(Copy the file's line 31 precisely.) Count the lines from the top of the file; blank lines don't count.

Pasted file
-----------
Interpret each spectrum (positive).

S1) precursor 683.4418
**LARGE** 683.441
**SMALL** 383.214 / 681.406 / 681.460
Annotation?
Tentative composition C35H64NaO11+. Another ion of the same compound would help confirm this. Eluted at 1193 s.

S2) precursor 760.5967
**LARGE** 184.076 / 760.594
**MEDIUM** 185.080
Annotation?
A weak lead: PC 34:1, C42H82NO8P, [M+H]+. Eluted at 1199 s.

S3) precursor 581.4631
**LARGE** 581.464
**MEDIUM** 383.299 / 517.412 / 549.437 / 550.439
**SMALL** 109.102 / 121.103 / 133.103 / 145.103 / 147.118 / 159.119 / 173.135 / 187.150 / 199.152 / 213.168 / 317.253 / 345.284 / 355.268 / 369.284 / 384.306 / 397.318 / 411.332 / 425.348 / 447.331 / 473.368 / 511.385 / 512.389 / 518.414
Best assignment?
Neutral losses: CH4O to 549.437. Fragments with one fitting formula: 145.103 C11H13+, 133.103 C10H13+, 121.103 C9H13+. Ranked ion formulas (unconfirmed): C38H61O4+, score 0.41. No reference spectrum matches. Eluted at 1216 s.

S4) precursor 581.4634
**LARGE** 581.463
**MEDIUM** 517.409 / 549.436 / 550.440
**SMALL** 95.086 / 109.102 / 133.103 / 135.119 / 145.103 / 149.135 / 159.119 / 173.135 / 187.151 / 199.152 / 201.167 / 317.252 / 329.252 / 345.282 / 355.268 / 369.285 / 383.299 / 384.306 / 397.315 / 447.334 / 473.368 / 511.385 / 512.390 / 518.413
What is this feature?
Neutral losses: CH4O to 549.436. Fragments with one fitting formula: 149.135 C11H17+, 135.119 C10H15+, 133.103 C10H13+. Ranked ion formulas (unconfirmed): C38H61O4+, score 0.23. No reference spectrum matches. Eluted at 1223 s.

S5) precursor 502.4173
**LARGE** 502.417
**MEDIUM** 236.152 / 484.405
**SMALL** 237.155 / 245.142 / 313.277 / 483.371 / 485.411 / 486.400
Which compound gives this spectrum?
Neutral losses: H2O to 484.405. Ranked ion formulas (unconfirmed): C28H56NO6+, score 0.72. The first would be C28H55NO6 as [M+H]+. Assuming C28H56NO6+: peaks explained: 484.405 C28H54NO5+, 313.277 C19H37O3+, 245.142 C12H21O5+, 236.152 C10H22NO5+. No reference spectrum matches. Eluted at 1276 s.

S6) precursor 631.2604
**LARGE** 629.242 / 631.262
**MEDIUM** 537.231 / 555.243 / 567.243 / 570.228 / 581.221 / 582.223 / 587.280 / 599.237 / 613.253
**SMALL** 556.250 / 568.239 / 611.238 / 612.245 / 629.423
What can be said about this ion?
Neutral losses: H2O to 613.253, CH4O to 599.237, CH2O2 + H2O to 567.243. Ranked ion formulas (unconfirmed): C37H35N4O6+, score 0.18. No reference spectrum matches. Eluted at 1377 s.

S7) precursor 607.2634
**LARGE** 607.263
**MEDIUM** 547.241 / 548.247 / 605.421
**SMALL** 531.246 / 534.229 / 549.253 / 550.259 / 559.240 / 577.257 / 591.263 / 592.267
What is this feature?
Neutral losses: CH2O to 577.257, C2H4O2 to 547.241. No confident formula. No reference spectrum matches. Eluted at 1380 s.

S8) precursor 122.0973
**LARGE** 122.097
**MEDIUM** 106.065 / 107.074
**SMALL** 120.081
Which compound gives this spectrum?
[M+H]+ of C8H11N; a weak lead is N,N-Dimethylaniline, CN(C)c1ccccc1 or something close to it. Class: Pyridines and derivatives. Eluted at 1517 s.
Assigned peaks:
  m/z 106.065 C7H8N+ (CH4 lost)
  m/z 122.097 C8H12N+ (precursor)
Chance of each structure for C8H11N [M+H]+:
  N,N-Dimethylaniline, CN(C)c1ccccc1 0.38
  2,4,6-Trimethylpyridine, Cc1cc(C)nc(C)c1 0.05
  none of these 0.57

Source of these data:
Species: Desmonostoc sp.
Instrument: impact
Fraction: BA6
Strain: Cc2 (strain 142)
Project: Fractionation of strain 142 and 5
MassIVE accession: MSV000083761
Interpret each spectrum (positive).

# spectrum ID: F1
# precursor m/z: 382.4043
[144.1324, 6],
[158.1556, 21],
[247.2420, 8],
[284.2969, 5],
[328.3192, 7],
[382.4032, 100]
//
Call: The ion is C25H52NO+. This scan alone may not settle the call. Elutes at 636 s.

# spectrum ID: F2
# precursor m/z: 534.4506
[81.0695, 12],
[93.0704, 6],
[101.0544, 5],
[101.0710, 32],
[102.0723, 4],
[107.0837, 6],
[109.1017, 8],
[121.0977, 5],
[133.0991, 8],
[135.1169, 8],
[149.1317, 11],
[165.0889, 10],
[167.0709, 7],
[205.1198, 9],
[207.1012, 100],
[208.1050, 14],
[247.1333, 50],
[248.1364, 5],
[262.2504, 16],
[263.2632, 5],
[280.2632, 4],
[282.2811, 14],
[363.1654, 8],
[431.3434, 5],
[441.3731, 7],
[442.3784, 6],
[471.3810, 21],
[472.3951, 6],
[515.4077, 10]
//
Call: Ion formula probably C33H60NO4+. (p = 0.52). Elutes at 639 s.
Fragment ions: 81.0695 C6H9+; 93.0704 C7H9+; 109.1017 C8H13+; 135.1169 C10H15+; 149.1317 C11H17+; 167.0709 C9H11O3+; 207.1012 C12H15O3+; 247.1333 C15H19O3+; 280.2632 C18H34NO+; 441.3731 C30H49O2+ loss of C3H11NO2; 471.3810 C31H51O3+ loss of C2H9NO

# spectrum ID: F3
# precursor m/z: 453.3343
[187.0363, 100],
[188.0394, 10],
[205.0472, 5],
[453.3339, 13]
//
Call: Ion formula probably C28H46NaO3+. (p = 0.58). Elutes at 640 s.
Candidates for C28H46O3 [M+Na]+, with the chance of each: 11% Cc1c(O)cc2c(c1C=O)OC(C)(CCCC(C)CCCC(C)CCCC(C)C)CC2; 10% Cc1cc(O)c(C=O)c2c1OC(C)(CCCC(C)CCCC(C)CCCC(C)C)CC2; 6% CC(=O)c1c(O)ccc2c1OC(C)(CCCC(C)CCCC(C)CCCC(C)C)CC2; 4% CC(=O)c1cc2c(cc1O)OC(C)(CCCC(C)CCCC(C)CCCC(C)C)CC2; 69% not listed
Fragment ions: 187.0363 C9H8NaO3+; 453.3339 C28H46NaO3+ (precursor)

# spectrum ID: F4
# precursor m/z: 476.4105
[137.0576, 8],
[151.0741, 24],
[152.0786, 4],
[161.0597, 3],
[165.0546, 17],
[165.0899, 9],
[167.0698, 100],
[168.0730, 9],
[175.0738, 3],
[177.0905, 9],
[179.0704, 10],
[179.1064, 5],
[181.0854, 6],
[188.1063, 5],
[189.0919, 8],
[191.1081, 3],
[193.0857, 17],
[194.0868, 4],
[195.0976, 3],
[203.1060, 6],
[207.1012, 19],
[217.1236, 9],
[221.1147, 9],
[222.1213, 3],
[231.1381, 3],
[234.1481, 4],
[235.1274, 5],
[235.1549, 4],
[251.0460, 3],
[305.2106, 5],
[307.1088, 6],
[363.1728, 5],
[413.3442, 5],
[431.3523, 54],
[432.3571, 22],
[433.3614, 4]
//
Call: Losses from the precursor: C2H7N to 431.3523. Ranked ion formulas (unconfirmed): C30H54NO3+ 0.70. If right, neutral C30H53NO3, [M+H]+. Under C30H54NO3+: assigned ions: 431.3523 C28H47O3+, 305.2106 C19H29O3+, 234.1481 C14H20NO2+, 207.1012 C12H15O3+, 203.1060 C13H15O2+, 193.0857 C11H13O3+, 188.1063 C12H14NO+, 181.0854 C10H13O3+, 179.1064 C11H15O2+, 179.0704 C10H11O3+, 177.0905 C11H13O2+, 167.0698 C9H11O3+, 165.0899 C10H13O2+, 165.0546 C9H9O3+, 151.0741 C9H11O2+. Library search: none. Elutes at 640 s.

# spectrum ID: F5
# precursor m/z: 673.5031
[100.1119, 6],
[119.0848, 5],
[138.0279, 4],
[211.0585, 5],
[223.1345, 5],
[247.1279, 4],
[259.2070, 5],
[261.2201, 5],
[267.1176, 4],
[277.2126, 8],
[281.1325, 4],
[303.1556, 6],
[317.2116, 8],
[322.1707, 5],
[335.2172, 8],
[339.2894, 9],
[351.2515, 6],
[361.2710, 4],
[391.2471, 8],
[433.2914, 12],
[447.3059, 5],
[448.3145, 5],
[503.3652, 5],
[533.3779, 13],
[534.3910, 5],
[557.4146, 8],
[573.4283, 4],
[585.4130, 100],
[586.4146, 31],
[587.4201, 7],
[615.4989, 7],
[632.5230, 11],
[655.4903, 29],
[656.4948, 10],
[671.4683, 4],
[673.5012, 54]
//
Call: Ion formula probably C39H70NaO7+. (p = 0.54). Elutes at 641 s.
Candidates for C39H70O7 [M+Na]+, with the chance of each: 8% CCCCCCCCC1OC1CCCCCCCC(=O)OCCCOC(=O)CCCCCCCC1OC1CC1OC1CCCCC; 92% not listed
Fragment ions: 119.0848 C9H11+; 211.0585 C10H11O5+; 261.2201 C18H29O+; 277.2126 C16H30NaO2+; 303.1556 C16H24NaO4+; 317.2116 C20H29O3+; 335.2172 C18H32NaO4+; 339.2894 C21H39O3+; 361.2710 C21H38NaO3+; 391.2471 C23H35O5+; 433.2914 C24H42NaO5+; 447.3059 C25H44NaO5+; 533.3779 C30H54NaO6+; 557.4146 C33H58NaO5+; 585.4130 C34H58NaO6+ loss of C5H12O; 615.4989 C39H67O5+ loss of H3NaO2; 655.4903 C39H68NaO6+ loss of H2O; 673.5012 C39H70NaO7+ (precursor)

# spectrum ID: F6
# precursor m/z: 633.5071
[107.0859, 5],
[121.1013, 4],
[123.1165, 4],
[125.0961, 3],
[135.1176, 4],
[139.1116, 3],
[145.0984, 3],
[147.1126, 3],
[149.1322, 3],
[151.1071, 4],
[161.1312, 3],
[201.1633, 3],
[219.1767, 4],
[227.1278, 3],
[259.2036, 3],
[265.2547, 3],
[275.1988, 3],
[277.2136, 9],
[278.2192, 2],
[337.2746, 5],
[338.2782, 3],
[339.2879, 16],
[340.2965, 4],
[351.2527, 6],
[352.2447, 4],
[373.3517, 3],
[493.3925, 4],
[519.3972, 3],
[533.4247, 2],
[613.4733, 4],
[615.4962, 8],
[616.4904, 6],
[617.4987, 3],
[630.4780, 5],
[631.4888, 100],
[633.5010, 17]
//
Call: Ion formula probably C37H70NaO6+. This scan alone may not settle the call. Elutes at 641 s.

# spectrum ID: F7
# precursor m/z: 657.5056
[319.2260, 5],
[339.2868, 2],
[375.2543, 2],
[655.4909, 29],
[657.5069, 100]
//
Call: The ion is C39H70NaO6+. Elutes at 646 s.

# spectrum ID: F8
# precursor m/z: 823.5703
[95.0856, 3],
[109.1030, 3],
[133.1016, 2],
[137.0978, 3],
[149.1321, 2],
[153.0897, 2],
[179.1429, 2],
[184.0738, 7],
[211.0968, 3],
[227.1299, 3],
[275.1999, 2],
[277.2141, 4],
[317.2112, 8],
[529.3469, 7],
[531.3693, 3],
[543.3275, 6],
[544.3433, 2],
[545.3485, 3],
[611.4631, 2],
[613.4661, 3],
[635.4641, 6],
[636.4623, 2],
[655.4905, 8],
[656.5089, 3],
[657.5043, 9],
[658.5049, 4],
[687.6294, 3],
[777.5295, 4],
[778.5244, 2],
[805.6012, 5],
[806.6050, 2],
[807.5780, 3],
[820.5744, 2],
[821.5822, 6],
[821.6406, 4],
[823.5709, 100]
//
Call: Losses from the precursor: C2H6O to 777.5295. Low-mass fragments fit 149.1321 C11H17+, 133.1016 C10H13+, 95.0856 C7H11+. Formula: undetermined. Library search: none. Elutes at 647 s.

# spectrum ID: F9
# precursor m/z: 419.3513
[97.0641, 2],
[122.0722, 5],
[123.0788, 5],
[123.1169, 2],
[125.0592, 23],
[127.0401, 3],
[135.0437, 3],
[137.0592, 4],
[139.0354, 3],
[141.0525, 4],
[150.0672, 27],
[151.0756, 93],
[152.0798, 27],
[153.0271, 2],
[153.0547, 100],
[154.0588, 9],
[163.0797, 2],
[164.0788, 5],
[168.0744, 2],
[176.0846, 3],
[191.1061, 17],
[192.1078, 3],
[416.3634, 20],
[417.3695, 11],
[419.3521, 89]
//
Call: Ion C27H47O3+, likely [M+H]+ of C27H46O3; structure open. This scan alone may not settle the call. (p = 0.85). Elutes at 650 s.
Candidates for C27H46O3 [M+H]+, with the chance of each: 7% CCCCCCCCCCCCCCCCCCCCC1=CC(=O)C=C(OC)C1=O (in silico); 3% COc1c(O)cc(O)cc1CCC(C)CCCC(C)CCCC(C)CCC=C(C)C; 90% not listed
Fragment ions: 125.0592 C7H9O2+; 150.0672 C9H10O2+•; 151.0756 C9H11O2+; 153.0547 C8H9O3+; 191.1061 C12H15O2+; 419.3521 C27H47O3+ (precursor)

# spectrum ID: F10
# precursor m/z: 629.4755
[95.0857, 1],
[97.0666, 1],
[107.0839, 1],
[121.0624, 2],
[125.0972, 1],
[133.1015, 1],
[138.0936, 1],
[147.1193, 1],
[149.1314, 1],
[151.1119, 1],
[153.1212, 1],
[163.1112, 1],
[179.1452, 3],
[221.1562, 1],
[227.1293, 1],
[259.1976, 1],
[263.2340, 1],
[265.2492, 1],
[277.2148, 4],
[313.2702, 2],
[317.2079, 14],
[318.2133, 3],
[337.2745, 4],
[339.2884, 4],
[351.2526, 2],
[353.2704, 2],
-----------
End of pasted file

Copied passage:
**LARGE** 629.242 / 631.262